Like a tap that has been turned off

In the 1950’s, the Soviet regime focused on the intense development of cotton cultivation. To irrigate the desert steppes, water was taken from two large rivers, the Amu Darya and the Syr Darya – the two rivers that flowed into the Aral Sea and enabled it to make up for intense evaporation in that region of Central Asia.

Un paysage désertique de la mer d’Aral

In 1950, The Aral Sea covered an area of 67 000 km2. At the time, 173 animal species were counted along its coastline. Today, just forty have survived.

The balance was upset. In 1980, the flow was only one tenth of what it had been in the 1950’s. The sea began to lose more water than the rivers poured into it. From 1966 to 1993, its level fell by 16 m and its shores retreated by 80 km. It lost 90% of its volume and three quarters of its area.

Sea and phantom ships

Fishing vessels abandoned by their idle crews were grounded one after the other. Worn down by winds of sand and salt, picked apart by the pillagers who try to recover the steel plates. Like leaves chewed by ants, their rusty hulls also disappear inexorably from a landscape that has been desertified, and where the vessels’ presence gives an air of the end of the world.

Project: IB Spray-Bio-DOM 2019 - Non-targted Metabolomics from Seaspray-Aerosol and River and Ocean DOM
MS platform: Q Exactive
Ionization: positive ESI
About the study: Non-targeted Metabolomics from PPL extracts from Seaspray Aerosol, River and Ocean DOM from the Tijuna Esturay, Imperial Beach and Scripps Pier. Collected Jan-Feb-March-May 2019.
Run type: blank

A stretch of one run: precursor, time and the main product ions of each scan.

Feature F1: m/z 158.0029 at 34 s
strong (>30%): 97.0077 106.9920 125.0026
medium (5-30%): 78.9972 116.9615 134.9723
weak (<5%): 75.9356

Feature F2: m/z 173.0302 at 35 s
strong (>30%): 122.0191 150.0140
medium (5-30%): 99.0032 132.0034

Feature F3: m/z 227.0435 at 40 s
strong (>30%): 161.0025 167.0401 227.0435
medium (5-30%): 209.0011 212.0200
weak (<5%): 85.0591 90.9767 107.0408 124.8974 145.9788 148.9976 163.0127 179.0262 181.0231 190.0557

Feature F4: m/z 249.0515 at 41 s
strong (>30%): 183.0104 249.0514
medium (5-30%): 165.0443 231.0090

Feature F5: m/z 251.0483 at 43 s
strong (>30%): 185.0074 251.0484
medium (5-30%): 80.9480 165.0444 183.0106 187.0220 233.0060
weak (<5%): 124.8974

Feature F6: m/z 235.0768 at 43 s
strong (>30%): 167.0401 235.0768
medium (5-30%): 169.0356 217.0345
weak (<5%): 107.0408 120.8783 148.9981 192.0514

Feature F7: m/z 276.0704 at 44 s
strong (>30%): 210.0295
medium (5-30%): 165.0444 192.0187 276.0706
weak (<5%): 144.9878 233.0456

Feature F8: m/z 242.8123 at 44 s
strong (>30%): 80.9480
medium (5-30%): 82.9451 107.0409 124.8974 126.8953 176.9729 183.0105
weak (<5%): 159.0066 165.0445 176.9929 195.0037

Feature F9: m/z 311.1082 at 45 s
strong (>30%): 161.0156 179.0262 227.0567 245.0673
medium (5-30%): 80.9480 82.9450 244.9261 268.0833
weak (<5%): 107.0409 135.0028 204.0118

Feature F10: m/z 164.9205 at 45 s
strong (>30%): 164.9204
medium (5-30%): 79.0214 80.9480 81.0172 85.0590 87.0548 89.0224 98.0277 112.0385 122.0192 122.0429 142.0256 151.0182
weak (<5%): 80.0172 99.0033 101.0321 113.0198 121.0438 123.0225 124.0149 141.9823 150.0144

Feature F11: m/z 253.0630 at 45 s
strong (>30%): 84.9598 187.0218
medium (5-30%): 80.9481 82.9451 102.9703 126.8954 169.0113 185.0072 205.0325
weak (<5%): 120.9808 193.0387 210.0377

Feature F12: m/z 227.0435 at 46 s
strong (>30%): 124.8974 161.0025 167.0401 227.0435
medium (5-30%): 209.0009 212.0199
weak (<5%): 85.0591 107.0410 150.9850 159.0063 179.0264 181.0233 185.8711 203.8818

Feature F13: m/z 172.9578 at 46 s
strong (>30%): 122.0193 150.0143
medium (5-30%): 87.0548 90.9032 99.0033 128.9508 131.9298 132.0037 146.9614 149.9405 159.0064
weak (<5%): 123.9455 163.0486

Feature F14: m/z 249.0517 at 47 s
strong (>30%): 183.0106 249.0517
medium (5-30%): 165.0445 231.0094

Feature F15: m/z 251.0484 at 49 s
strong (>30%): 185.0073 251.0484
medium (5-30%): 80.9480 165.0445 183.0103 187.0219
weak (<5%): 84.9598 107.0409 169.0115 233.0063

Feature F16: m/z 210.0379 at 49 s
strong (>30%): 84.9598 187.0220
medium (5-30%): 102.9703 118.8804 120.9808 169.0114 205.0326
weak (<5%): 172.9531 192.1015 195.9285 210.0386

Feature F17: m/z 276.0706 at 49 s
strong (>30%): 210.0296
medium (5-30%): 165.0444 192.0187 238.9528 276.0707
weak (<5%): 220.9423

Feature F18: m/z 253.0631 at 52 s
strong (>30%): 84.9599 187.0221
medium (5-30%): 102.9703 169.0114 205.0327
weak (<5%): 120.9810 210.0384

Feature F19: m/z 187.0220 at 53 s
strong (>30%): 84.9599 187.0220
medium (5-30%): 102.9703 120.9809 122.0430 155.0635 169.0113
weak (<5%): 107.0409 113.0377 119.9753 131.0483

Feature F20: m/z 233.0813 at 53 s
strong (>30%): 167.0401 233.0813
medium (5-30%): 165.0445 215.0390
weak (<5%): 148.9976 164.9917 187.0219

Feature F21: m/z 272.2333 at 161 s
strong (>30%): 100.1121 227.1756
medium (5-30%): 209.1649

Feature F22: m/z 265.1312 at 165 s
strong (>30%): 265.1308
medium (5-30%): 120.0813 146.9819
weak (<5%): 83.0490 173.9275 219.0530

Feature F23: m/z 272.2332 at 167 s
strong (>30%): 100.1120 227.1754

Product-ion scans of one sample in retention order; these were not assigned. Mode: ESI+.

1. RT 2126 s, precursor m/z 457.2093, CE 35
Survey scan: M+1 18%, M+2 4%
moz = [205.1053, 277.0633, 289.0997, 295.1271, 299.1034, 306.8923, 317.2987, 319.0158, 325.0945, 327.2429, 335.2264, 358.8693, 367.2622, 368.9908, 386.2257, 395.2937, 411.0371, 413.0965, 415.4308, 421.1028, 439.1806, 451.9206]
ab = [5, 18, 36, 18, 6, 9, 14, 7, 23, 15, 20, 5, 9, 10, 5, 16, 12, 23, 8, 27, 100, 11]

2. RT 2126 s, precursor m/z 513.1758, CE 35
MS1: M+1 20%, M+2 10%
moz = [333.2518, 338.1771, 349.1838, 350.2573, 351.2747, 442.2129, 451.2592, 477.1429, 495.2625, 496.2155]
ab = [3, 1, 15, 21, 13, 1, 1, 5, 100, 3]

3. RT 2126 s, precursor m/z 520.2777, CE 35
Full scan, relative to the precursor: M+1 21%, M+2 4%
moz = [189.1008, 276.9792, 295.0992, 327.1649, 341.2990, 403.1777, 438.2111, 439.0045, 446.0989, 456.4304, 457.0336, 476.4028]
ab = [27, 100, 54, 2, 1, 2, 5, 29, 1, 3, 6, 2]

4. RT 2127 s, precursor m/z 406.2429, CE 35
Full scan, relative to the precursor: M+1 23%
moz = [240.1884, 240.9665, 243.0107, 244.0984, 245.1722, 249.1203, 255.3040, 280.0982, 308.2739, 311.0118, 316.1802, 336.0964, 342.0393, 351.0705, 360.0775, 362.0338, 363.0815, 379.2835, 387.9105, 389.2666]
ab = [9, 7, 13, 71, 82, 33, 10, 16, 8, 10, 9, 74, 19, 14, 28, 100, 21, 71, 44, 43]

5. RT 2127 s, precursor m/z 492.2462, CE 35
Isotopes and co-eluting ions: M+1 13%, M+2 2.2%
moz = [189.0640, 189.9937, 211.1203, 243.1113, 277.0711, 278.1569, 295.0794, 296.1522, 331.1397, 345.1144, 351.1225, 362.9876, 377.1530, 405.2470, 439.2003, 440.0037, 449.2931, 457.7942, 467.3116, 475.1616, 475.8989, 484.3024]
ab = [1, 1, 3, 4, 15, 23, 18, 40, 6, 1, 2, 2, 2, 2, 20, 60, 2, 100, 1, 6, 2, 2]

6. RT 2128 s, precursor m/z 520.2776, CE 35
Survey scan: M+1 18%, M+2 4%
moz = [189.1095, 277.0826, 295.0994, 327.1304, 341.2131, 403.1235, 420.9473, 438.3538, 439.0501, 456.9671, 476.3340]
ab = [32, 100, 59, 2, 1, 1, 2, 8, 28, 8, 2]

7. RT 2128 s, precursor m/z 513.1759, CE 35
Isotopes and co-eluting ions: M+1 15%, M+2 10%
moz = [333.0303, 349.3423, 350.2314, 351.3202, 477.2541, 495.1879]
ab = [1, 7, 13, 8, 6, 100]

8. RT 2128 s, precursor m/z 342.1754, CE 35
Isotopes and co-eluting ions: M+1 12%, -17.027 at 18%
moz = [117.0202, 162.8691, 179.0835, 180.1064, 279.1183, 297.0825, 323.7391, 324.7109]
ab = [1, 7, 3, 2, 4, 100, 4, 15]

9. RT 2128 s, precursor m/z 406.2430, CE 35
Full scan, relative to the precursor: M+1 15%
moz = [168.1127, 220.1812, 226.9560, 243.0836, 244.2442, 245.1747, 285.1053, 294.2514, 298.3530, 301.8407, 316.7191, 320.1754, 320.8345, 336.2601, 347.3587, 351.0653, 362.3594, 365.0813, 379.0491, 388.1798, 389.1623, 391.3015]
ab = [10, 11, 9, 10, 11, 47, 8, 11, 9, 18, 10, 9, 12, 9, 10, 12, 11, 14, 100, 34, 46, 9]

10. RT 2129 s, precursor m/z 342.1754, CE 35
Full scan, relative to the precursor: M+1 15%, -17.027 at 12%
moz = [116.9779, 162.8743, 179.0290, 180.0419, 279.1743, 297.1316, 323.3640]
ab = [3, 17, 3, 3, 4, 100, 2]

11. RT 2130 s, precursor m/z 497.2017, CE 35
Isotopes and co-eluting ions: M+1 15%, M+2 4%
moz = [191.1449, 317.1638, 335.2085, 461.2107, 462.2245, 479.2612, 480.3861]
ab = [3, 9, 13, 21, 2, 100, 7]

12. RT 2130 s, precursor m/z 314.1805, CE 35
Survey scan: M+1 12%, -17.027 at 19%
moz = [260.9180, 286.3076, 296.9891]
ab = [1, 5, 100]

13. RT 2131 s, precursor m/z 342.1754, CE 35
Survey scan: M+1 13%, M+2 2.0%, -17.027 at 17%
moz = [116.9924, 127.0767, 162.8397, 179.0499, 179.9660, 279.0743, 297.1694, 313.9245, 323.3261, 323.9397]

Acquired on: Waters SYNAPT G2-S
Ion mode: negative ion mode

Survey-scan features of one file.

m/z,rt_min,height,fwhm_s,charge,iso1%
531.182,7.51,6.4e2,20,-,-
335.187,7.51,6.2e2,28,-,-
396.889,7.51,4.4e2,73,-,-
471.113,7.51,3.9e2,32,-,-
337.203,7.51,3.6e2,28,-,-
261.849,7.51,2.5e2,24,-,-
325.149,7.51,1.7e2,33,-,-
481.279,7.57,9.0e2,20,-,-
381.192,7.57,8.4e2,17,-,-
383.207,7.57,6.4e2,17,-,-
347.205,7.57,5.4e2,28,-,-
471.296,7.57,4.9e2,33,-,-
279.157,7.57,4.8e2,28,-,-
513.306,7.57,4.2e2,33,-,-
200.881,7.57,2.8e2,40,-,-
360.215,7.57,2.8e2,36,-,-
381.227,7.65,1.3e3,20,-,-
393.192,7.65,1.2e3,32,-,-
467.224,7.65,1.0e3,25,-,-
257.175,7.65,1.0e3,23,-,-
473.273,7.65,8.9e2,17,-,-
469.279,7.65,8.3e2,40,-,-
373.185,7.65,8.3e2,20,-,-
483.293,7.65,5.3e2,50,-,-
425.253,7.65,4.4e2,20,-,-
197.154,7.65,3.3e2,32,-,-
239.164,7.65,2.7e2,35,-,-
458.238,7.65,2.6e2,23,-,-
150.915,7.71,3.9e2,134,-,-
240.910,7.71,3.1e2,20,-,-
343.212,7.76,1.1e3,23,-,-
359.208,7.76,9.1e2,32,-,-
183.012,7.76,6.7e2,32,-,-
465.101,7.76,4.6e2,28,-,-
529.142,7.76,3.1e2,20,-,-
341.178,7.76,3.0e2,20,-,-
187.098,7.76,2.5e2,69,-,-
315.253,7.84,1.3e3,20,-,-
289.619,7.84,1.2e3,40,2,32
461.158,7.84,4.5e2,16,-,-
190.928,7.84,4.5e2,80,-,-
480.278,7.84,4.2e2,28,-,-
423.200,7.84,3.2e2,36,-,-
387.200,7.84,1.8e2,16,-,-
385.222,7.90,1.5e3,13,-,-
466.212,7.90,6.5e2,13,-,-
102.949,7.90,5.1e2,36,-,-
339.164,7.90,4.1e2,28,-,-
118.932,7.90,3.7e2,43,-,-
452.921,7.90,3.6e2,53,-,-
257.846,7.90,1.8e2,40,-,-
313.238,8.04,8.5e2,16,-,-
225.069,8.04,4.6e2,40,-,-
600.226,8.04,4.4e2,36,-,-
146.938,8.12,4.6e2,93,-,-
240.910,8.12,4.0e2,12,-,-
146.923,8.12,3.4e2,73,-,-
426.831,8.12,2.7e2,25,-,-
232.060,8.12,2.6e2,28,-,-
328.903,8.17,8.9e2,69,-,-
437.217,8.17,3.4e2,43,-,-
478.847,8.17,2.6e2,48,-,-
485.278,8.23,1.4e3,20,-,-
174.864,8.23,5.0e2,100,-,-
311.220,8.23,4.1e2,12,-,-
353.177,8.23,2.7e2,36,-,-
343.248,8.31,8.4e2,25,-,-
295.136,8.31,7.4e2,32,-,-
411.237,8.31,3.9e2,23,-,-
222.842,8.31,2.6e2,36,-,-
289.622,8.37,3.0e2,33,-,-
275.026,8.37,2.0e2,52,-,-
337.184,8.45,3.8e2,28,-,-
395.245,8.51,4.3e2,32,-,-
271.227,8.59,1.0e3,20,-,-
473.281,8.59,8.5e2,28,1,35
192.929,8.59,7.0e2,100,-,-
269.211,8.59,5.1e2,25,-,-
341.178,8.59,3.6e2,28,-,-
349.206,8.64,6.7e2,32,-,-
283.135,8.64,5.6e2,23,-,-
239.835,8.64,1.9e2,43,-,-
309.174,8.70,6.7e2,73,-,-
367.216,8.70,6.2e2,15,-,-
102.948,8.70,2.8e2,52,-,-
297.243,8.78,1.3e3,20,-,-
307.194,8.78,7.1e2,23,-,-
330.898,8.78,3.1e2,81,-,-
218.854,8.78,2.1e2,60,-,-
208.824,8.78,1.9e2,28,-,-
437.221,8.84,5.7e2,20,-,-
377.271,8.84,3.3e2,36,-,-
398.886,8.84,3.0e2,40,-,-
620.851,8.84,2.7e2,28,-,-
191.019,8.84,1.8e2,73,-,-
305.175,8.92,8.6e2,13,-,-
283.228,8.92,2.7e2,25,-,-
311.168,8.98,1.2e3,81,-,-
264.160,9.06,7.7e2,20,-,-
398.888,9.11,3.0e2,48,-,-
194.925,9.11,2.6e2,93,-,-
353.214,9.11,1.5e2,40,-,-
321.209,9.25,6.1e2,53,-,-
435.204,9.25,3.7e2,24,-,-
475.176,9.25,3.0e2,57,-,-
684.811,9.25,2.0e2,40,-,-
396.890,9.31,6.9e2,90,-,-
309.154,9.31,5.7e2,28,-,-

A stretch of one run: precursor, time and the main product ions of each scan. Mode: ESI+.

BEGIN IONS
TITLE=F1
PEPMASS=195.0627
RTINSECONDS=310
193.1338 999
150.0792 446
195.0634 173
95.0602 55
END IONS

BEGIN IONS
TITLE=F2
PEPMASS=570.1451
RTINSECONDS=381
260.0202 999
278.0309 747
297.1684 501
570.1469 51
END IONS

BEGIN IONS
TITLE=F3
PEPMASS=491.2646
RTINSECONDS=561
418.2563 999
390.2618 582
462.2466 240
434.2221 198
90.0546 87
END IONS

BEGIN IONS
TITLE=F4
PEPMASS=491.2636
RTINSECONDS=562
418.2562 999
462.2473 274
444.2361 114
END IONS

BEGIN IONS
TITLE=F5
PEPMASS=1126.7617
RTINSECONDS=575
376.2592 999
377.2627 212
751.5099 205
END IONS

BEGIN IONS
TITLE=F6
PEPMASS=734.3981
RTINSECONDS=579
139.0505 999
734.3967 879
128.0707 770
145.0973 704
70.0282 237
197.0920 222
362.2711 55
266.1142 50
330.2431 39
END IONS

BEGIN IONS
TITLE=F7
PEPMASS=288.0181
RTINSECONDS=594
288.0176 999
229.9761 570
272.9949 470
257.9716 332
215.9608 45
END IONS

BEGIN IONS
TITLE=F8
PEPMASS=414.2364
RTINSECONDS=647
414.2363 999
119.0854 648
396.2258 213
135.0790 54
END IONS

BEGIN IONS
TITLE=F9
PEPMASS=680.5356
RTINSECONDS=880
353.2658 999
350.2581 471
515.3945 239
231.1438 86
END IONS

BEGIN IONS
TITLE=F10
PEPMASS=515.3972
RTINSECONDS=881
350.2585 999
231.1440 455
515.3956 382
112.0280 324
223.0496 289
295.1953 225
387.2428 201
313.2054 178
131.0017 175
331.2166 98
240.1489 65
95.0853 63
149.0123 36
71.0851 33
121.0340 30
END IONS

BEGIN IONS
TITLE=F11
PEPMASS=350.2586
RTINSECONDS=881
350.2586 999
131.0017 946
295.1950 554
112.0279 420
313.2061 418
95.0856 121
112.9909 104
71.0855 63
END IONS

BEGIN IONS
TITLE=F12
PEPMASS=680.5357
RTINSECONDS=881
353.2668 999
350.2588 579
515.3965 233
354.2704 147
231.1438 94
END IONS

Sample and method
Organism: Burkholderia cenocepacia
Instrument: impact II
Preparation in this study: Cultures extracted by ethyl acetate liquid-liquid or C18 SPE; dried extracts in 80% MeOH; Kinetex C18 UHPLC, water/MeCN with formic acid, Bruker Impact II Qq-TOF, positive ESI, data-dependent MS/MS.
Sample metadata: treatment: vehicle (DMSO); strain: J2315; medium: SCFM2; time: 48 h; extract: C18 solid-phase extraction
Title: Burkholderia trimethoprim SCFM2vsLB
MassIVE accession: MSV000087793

Un bateau rouillé abandonné vors le post de Moynaq

In the 1960’s, the fishing industry in Moynaq and Aralsk processed 20 000 tonnes of fish each year.

Right in the middle of post-apocalyptic science fiction

Driving along a seabed is an experience that is out of the ordinary… Right in the middle of the desert, I said to myself that just 50 years ago, there were several tens of metres of water above my head, teeming with marine life, banks of fish and plankton, and criss-crossed by fishing vessels. I raise my eyes. To the sky. Today, sandstorms sweep the temporary trails of this immense sandy basin that no longer contains anything. I tremble on realising what human folly can do: empty a sea!

Photo d’un petit oiseau, le panure à moustaches